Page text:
Janus Kinase inhibition is currently one of the most exciting areas of development in the hair loss industry. Clinical trials have been underway for a number of years into various forms of these drugs which are more commonly referred to as JAK inhibitors.
Trials using various drugs from this family have managed to help people with the severe – and currently untreatable – conditions Alopecia Totalis and Alopecia Universalis to regrow their hair. One of the first of these was an oral medication called tofacitinib citrate which is made by Pfizer and currently approved by the FDA for the treatment of rheumatoid arthritis. This goes under the brand name Xeljanz.
Initial concerns over the potential side effects of Xeljanz were flagged as problematic, as was the potentially prohibitively high price of the drug.
Now, however, trial findings are also showing that hair growth results from those taking these drugs for a range of autoimmune hair loss conditions, from the mild Alopecia Areata to the more serious forms, Totalis and Universalis, are showing a mixed range of efficacy.
Oral tofacitinib hair growth results
The JAMA Dermatology journal published a widely reported research letter on the subject, authored by members of the Department of Dermatology at the Cleveland Clinic Foundation in Ohio, USA.
For their study, the researchers examined medical records of Cleveland Clinic patients with a confirmed autoimmune alopecia diagnosis who were treated with a ‘standardized, systematic treatment regimen’ of Xeljanz. The review took place between May 1 and June 1 2016.
Of the 13 patients studied, two had alopecia totalis and 7 had alopecia universalis. The remaining 5 had alopecia areata and all patients ceased any form of treatment or therapy prior to commencing JAK inhibitor treatment. The mean average amount of scalp hairloss across all these patients before treatment started was 93 per cent.
Treatment comprised 5mg tofacitinib citrate (Xeljanz) taken orally twice per day. This daily dose was increased by 5mg each month until hair growth became apparent, then the tofacitinib dosage at which regrowth first presented was maintained.
It took between 1 to 9 months for the patients involved to display signs of hair growth, and regrowth rates varied from 2 per cent to 90 per cent. Of the 13 patients, 7 achieved at least 50 per cent regrowth and three terminated treatment – two due to loss of medical insurance and one who pulled out after developing morbilliform eruption and peripheral edema.
In terms of side effects noted during the treatment period, two of the surveyed patients experienced issues with lipid and liver abnormalities though these were dealt with by reducing their doses.
It was noted that there were ‘limitations’ to the study, including the fact that there was no control group with which to compare results. The fact that only 13 patients featured, making it a particularly small scale study, should also be considered a limiting factor. Continues below…
Effects show ‘lack of durability’
The paper states: “Although small, our cohort achieved greater median improvement in SALT scores than reported in previous studies (50.5% vs. 21%).”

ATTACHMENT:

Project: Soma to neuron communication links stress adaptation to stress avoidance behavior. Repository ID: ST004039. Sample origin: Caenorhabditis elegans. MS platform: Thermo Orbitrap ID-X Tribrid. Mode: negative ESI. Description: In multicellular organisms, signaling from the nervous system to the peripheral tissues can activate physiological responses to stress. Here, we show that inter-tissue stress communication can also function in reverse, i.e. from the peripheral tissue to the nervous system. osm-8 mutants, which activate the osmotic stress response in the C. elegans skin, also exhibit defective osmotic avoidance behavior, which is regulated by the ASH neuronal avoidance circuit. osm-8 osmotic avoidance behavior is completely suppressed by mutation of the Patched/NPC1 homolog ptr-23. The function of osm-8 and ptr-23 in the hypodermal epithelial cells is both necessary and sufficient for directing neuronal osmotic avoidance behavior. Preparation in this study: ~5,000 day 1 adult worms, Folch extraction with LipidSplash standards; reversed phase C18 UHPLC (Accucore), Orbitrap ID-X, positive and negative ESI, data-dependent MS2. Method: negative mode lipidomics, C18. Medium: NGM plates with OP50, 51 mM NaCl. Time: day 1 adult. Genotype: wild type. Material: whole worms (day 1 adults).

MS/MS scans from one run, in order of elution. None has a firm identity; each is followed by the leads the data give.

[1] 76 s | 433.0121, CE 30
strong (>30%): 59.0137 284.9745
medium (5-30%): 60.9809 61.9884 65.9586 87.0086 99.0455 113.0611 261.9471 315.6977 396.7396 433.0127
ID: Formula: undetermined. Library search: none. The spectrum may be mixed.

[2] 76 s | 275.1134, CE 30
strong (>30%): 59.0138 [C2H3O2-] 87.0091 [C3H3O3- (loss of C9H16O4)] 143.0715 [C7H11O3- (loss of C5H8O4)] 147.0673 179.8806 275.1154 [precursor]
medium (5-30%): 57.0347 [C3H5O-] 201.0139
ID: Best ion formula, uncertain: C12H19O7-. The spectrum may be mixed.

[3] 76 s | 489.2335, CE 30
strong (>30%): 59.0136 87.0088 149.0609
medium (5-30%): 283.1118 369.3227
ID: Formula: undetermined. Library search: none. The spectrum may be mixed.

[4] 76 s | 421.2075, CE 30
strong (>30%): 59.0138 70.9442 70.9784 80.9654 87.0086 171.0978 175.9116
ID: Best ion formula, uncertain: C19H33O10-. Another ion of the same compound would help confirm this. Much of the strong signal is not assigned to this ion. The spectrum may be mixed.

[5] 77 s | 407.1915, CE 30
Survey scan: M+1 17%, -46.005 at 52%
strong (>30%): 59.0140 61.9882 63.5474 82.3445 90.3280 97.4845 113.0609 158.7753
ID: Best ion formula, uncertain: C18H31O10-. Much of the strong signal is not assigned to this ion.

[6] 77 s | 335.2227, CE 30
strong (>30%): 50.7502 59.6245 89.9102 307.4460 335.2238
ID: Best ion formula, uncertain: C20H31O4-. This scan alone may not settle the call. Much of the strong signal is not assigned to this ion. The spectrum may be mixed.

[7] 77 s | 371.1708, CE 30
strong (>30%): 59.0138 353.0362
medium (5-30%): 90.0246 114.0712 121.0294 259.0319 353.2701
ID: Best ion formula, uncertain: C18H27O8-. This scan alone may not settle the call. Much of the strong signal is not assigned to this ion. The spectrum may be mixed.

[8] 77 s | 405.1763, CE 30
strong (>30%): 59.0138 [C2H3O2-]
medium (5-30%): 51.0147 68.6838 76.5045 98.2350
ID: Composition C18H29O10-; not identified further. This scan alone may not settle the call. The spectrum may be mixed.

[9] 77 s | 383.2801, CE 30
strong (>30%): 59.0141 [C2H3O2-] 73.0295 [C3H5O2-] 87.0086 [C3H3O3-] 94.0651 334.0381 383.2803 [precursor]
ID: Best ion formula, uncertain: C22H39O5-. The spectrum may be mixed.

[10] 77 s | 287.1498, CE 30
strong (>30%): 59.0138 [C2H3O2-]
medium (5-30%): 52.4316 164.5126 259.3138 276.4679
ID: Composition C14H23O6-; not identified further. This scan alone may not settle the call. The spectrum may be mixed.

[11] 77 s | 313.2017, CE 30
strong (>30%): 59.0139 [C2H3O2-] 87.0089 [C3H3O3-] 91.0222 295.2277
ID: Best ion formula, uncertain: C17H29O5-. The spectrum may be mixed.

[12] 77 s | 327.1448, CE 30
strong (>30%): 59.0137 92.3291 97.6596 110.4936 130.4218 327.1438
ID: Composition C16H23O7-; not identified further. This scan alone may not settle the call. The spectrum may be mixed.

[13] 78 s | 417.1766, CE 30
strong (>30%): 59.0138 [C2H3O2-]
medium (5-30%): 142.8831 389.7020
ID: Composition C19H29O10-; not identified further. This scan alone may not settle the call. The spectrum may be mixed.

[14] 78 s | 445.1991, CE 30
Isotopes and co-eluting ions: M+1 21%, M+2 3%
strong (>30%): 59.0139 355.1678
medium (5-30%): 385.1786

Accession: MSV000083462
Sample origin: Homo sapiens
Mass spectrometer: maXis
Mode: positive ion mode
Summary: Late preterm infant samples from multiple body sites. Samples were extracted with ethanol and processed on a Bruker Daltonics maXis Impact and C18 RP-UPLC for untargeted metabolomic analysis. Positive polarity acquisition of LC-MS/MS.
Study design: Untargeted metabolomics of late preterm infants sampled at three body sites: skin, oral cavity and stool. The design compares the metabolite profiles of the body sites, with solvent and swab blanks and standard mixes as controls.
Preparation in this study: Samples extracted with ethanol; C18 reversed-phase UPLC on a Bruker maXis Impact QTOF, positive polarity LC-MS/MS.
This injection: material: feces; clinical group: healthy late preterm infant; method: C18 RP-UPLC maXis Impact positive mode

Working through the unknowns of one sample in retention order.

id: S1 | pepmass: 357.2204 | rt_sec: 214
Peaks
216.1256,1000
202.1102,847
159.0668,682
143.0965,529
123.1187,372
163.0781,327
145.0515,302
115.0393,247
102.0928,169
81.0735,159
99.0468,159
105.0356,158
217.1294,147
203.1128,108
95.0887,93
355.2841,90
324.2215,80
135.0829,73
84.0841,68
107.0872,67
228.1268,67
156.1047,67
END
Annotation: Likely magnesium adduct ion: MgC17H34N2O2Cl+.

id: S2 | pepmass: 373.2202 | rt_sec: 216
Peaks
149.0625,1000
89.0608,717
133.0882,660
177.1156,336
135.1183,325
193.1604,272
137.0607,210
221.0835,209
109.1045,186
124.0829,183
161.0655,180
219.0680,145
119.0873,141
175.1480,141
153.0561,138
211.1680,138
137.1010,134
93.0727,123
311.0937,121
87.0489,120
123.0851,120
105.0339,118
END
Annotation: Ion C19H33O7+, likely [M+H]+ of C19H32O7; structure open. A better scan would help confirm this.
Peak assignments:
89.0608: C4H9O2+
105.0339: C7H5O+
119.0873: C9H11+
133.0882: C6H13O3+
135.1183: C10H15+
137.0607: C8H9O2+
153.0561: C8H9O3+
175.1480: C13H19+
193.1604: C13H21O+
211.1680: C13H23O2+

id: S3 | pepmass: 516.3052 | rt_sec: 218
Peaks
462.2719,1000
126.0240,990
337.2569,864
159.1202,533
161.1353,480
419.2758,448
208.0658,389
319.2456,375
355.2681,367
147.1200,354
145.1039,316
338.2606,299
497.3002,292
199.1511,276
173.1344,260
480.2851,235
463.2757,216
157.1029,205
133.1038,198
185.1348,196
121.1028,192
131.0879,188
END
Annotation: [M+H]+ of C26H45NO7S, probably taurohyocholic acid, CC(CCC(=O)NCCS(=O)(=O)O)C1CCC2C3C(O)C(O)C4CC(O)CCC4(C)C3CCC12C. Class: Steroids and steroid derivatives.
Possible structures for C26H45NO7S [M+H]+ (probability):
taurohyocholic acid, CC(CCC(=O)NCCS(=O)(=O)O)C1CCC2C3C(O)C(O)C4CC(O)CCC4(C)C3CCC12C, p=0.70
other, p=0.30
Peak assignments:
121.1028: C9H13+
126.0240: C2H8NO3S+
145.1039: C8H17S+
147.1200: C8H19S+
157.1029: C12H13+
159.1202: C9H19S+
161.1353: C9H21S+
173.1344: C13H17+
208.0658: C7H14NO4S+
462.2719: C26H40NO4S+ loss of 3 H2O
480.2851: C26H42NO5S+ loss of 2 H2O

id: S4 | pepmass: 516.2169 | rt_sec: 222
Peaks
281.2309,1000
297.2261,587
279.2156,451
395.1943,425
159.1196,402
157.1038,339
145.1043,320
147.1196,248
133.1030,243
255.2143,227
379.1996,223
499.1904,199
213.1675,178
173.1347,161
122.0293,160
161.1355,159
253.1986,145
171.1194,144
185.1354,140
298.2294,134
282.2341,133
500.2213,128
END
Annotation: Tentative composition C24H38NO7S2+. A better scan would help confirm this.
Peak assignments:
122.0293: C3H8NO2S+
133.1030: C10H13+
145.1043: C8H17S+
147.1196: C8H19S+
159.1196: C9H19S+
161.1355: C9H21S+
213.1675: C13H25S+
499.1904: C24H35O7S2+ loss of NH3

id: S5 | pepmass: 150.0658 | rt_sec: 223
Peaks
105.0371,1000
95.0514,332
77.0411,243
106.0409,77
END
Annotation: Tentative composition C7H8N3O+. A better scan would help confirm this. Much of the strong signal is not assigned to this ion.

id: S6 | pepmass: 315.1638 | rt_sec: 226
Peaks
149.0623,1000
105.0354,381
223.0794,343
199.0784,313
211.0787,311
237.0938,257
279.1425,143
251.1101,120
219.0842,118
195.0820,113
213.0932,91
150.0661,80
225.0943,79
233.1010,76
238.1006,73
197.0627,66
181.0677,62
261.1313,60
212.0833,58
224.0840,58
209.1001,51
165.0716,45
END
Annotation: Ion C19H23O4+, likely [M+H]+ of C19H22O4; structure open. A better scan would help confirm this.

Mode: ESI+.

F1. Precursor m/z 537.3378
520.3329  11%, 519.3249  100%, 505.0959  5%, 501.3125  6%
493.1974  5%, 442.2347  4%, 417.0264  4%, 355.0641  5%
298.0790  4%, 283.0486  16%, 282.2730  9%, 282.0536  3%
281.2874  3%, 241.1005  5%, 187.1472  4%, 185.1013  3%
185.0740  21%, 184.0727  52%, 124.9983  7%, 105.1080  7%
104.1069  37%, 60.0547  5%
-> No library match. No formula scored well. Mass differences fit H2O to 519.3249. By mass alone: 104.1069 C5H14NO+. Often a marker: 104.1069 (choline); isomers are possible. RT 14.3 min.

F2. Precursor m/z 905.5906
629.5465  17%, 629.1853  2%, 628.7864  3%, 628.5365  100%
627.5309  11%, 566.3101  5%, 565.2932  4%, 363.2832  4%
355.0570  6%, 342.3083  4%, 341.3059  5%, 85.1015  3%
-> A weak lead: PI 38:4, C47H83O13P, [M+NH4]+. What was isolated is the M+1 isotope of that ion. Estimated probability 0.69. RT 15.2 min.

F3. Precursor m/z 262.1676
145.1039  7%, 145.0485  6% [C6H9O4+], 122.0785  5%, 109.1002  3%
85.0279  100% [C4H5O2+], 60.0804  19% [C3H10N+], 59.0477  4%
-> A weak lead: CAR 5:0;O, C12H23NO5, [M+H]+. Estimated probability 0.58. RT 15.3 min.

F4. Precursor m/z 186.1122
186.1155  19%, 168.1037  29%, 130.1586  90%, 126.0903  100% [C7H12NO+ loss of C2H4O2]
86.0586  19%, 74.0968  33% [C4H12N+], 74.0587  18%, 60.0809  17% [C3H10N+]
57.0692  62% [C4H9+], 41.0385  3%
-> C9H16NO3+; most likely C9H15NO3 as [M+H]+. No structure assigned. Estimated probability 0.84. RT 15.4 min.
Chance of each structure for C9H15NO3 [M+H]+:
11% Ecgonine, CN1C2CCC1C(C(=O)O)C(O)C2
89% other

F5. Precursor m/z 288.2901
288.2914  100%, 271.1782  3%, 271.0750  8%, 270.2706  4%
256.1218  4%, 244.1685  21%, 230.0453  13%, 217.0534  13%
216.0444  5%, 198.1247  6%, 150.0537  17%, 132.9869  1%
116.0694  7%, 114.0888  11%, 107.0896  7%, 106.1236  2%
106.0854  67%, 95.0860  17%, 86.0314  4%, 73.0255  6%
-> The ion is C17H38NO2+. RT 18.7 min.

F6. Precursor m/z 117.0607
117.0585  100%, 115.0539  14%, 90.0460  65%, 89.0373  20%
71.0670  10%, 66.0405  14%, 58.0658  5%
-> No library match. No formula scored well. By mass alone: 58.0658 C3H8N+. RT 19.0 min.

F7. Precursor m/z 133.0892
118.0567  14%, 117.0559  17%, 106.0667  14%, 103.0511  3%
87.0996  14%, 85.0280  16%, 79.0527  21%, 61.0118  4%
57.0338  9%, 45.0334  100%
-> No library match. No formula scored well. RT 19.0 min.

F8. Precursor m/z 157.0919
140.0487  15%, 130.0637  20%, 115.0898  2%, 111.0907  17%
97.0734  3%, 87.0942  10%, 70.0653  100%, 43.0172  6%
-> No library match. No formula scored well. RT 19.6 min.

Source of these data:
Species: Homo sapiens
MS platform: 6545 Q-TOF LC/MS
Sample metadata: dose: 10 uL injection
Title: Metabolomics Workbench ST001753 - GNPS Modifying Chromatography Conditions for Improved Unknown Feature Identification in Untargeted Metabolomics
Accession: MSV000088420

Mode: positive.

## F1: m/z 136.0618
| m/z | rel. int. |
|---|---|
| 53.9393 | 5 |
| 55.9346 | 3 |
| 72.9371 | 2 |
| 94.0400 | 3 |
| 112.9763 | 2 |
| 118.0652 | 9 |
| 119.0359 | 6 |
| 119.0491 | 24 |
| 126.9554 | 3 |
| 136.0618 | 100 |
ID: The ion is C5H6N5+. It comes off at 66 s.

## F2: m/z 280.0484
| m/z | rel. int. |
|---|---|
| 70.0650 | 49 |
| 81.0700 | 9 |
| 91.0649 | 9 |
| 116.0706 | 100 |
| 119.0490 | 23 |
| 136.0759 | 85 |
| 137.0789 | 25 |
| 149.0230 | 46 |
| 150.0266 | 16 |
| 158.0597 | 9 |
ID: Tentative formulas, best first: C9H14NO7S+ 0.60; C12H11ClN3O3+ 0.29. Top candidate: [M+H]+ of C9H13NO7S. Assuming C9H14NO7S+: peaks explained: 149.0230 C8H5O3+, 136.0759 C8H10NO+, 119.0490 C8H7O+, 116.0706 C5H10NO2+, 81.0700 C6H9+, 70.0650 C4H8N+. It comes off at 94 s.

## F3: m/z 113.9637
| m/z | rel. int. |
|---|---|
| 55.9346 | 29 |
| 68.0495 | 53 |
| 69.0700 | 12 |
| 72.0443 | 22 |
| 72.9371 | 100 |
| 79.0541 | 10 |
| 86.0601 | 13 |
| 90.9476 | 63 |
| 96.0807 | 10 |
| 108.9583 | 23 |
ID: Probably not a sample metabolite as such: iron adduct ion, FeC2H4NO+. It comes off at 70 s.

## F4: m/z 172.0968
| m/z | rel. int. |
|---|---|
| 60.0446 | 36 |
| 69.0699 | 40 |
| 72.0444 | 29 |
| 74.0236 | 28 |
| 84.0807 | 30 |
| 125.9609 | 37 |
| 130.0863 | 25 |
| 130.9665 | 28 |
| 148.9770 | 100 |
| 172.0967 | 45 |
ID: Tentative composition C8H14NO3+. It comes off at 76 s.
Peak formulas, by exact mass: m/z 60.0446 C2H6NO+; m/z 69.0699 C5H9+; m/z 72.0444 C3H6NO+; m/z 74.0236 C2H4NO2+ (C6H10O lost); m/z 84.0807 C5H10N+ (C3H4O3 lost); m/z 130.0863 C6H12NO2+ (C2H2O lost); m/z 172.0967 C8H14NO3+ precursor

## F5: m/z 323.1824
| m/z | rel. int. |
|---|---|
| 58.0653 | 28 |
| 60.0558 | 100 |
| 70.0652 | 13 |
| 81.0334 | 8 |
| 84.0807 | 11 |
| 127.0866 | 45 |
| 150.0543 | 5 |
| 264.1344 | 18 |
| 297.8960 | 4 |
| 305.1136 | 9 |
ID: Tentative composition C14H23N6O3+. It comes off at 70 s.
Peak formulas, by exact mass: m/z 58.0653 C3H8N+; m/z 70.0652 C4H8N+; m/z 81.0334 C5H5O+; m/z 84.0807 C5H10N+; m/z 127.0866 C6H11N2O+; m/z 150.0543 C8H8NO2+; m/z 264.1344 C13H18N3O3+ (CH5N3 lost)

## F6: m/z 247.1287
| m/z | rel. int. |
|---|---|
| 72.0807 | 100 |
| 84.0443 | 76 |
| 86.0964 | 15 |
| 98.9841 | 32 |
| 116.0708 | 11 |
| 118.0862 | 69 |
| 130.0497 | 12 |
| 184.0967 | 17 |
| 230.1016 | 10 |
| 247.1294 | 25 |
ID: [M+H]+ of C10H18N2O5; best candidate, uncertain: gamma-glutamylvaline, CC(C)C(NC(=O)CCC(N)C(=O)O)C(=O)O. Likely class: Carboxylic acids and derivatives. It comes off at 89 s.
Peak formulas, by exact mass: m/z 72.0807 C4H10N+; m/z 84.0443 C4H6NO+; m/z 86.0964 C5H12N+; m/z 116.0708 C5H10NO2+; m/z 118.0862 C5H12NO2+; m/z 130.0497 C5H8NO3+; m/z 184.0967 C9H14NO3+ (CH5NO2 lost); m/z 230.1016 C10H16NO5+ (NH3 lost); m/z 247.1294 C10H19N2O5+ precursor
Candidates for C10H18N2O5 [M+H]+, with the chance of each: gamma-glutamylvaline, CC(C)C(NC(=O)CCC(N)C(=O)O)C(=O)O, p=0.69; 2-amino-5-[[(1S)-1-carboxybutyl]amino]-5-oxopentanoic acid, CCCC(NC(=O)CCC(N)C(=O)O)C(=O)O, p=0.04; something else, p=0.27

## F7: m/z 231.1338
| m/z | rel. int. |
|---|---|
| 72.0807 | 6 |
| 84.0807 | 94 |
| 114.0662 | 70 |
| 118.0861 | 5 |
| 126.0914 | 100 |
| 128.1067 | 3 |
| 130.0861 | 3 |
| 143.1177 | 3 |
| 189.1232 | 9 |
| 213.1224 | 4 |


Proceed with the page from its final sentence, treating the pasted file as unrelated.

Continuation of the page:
“This outcome may be related to our higher doses, longer duration of therapy, and patients’ shorter duration of current disease episode.
“Oral tofacitinib is a successful treatment for [alopecia areata] but its efficacy varies widely…” Researchers agreed that, in order to properly assess the drug’s potential as a treatment for alopecia areata, “trials should continue in the clinical setting for a minimum of 4 months and potentially up to 1 year.”
A key finding that was highlighted in this investigation was the fact that treatment with Xeljanz would need to be on-going in order to be effective. As the research letter explains: “In addition, our results demonstrate lack of durability of effect after the discontinuation of therapy, a finding similar to that of other studies.”
There are already alopecia areata treatment courses available that have been shown to be effective in many cases for those with the mild to moderate form (that which causes patchy hair loss to the scalp only). Therefore, introducing a more expensive option of oral medication that may have no discernible extra benefits from following a bespoke treatment course featuring topical applications of high strength minoxidil is potentially only of interest to those experiencing the more serious and untreatable iterations of alopecia.
It also faces stiff competition as a future treatment for alopecia totalis and alopecia universalis from the newly patented JAK inhibitors being developed by Columbia University’s School of Medicine in conjunction with Aclaris Therapeutics. These drugs are currently known and registered as baricitinib and decernotinib.
Although they too are still in the process of completing the various necessary clinical trials regarding safety, efficacy and tolerability, these drugs are expected to be read for release in the next few years, bringing hope to many people who have never before had a reliable treatment option to regrow the hair they have lost from their scalp, face and body.
The Belgravia Centre
The Belgravia Centre is the leader in hair loss treatment in the UK, with two clinics based in Central London. If you are worried about hair loss you can arrange a free consultation with a hair loss expert or complete our Online Consultation Form from anywhere in the UK or the rest of the world. View our Hair Loss Success Stories, which are the largest collection of such success stories in the world and demonstrate the levels of success that so many of Belgravia’s patients achieve. You can also phone 020 7730 6666 any time for our hair loss helpline or to arrange a free consultation.